>Hi Michael, > >On 3/7/2012 4:55 AM, Michael A. Terrell wrote: > >>>>> Sorry, I meant those *giant* rolling toolboxes that really *are* >>>>> "room dividers" in size. (not the little roll around carts). >>>>> I need lots of *drawers* for tools (e.g., I have a *box* of >>>>> different hammers) >>>> >>>> This is over six feet tall and almost four feet wide. >>> >>> Yes, but how many hammers, chisels, saws, screw/nut-drivers, >>> crowbars, etc. can I store in it's drawers? :> Currently, >>> my "tool storage" (not counting the 3 kennedy boxes, what's >>> in the cars, sitting on my desk or in the "field service kit") >>> is a stack of 6x12x18 boxes 48 inches wide, 18 inches deep and >>> 7 feet tall. (I used to work for a company that manufactured > >----------------------------^^^^^^^^^^^^^^^^^^^ > >>> hand tools and had excellent employee benefits! :> ) >> >> that was built to store parts, and small tools. > >Understood. My "small tools" collection would never fit! :> >E.g., I have ~dozen different "planes" -- scrubs, jointers, >jacks, spokeshave, block, smoothings, etc. The jointers barely >qualify as "small" (24 inches long). Easily 150+ "drivers" >(sets of phillips, slotted, hex, torx, clutch, square, pozidriv, >Reed & Prince, etc.), etc. > >I'd need a couple of really wide (though shallow) drawers >for each sort of tool. :< Hence the idea of one of those >really large (wall size) rolling toolboxes.
If you're really looking for one of those, HD has a pretty good price on their stainless tool caddy. Both pieces are around $750, about half what I've seen for similar units elsewhere. I've thought about it, but all of my tools wouldn't fit and I don't need it for the small stuff, really. I also don't know why I'd want it all on wheels. <...>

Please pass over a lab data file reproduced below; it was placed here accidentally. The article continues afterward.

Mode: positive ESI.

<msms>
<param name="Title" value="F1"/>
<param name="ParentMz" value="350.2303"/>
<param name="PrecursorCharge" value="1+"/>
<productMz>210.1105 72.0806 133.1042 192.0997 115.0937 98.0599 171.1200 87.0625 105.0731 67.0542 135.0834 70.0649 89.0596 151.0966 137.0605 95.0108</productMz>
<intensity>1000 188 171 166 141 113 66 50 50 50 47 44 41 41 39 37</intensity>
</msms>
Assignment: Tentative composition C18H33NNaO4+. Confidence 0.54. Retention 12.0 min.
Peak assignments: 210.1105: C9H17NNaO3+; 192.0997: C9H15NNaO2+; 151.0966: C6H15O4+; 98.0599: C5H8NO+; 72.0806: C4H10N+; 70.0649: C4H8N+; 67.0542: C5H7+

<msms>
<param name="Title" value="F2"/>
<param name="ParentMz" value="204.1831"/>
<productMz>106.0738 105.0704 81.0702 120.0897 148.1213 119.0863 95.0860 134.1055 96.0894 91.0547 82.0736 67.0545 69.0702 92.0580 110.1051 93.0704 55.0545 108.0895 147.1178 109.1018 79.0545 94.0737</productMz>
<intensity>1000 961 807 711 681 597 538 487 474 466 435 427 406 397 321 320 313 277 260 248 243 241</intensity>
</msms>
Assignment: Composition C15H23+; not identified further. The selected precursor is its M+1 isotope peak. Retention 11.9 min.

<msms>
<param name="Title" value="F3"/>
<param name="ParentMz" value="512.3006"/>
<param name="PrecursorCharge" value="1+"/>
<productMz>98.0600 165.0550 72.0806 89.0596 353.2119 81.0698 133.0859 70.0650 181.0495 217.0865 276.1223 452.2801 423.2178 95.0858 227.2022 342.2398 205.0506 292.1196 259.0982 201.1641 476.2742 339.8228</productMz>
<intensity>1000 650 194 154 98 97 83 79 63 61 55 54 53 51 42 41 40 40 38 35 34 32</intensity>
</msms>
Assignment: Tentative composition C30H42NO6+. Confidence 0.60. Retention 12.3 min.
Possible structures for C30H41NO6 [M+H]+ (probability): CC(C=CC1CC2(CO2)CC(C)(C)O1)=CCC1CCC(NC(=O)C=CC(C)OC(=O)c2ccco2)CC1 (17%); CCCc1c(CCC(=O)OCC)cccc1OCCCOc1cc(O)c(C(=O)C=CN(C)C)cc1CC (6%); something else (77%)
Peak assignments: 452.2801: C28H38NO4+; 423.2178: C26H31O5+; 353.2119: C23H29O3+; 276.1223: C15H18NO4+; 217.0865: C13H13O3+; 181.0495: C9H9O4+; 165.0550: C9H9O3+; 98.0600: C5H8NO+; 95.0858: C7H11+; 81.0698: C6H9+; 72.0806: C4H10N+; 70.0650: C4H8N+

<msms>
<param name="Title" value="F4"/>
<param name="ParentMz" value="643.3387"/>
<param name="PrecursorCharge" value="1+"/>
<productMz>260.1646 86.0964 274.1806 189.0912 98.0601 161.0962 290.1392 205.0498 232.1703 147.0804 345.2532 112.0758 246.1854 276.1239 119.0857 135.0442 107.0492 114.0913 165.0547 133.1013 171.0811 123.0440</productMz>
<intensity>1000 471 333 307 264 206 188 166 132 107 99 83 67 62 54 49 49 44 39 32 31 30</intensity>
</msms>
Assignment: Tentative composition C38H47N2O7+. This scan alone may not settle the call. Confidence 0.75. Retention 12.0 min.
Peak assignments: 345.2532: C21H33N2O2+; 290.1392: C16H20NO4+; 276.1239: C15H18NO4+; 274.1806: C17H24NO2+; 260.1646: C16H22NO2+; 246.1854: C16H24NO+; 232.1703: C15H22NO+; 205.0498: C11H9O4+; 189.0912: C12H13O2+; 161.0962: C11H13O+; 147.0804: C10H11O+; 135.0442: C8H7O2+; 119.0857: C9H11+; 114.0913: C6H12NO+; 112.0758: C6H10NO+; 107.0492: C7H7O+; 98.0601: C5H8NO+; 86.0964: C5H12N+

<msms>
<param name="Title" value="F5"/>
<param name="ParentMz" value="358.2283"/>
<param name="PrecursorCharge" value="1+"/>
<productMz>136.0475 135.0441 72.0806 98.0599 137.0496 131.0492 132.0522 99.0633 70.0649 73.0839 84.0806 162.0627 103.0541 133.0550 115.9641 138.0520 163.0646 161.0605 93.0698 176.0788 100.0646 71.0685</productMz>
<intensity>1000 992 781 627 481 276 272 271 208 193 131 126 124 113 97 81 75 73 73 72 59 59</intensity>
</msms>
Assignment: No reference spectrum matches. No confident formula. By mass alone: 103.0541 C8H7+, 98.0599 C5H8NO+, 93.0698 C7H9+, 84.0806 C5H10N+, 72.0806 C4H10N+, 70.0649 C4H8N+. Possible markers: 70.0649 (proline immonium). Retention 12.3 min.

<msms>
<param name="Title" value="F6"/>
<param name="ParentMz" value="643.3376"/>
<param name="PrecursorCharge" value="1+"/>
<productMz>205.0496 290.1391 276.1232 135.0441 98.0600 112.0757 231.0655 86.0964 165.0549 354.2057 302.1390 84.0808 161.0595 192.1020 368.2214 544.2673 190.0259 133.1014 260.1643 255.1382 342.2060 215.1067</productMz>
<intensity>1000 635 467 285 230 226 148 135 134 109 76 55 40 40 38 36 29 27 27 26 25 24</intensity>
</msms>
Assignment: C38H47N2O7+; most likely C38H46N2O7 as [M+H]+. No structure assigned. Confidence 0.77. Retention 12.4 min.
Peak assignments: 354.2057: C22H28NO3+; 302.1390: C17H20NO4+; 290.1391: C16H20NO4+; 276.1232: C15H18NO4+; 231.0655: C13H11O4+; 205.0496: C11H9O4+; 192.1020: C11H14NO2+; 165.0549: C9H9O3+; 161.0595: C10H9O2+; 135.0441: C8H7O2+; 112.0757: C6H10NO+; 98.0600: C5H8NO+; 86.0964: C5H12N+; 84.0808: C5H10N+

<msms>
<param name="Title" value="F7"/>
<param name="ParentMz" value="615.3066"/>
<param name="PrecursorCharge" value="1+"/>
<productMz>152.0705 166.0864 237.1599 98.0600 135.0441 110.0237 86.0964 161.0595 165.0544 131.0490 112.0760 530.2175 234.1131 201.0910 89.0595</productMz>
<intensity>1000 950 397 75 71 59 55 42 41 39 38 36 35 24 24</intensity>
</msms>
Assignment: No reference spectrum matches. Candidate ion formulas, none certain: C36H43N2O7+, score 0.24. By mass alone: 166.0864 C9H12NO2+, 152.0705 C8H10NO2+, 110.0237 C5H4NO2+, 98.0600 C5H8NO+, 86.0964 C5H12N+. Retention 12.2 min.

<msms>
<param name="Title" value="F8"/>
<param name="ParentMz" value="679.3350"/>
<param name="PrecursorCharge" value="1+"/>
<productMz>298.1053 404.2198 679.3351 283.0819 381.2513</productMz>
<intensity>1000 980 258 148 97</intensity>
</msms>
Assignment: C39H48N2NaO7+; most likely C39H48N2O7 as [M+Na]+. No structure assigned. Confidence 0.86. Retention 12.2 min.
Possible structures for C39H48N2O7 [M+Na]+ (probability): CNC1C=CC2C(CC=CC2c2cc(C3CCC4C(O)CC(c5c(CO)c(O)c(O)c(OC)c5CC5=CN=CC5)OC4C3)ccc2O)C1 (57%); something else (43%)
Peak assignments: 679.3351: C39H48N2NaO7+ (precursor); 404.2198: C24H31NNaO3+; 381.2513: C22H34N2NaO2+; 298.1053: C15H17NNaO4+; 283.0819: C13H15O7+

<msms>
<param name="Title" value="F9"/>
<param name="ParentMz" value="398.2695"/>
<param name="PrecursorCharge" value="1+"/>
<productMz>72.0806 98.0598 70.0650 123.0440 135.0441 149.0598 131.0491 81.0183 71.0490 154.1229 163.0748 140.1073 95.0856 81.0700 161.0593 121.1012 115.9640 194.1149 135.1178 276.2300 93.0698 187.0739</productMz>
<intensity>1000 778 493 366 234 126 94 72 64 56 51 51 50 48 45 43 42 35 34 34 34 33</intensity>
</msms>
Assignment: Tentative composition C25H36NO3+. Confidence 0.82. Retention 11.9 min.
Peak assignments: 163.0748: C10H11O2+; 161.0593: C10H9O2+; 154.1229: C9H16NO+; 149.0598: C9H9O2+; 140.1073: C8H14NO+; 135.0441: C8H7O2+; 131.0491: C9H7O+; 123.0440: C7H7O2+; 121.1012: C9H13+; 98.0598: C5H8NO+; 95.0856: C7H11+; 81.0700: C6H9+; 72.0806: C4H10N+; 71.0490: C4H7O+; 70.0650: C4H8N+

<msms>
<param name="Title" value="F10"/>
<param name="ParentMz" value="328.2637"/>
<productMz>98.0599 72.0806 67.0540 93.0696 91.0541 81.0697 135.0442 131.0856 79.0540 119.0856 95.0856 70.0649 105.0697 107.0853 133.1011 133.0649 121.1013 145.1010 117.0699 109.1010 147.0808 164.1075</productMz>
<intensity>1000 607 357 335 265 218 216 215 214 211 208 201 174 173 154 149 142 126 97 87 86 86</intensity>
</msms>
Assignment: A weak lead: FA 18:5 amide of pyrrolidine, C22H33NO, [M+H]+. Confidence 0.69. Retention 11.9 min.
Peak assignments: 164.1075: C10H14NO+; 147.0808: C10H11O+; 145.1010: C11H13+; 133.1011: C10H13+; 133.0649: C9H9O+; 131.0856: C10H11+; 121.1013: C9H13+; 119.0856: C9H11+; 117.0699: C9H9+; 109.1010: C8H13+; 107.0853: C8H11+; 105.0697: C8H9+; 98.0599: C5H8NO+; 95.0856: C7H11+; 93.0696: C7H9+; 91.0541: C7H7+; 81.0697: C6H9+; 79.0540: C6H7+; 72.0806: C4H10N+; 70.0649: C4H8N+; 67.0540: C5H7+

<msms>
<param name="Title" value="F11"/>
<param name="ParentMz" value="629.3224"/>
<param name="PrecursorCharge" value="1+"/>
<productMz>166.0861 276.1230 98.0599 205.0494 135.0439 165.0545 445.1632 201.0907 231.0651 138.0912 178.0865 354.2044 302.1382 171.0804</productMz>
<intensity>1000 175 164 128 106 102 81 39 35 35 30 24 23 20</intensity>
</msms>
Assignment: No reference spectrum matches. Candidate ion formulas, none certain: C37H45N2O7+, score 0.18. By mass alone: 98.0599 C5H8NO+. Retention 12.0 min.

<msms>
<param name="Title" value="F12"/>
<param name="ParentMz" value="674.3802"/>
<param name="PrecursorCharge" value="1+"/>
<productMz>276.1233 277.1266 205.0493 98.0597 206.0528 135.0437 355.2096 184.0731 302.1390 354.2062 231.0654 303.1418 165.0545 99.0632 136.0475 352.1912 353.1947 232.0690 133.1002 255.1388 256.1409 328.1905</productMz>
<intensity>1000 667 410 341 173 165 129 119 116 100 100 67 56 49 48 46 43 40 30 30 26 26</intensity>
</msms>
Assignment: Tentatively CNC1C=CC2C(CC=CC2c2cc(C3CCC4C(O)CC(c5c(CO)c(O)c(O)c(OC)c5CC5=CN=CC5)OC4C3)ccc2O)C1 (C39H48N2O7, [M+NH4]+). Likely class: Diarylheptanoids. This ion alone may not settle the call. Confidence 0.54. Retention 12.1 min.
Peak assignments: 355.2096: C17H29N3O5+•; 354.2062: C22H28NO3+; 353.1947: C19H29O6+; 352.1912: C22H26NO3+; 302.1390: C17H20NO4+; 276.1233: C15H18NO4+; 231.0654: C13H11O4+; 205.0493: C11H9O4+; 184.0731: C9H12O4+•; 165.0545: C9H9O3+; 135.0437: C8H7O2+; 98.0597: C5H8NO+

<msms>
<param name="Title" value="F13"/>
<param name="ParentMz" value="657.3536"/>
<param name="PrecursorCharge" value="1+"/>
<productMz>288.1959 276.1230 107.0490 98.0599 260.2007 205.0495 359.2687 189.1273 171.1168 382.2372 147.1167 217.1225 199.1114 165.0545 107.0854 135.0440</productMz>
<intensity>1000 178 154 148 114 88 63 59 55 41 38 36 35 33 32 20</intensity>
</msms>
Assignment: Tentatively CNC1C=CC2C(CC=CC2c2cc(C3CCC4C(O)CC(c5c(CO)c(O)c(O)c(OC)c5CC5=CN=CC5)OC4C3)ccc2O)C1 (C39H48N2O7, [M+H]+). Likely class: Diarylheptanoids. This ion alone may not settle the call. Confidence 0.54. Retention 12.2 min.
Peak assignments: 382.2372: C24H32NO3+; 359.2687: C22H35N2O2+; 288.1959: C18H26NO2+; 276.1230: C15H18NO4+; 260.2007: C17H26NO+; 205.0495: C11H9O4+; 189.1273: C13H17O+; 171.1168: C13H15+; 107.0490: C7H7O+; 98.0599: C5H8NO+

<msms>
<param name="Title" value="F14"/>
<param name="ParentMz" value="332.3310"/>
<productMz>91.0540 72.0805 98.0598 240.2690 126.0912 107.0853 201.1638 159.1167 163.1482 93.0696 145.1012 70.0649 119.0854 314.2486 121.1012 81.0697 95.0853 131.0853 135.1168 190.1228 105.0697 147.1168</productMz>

Reply by Don Y March 7, 20122012-03-07
Hi Michael,

On 3/7/2012 4:55 AM, Michael A. Terrell wrote:

>>>> Sorry, I meant those *giant* rolling toolboxes that really *are* >>>> "room dividers" in size. (not the little roll around carts). >>>> I need lots of *drawers* for tools (e.g., I have a *box* of >>>> different hammers) >>> >>> This is over six feet tall and almost four feet wide. >> >> Yes, but how many hammers, chisels, saws, screw/nut-drivers, >> crowbars, etc. can I store in it's drawers? :> Currently, >> my "tool storage" (not counting the 3 kennedy boxes, what's >> in the cars, sitting on my desk or in the "field service kit") >> is a stack of 6x12x18 boxes 48 inches wide, 18 inches deep and >> 7 feet tall. (I used to work for a company that manufactured
----------------------------^^^^^^^^^^^^^^^^^^^
>> hand tools and had excellent employee benefits! :> ) > > that was built to store parts, and small tools.
Understood. My "small tools" collection would never fit! :> E.g., I have ~dozen different "planes" -- scrubs, jointers, jacks, spokeshave, block, smoothings, etc. The jointers barely qualify as "small" (24 inches long). Easily 150+ "drivers" (sets of phillips, slotted, hex, torx, clutch, square, pozidriv, Reed & Prince, etc.), etc. I'd need a couple of really wide (though shallow) drawers for each sort of tool. :< Hence the idea of one of those really large (wall size) rolling toolboxes.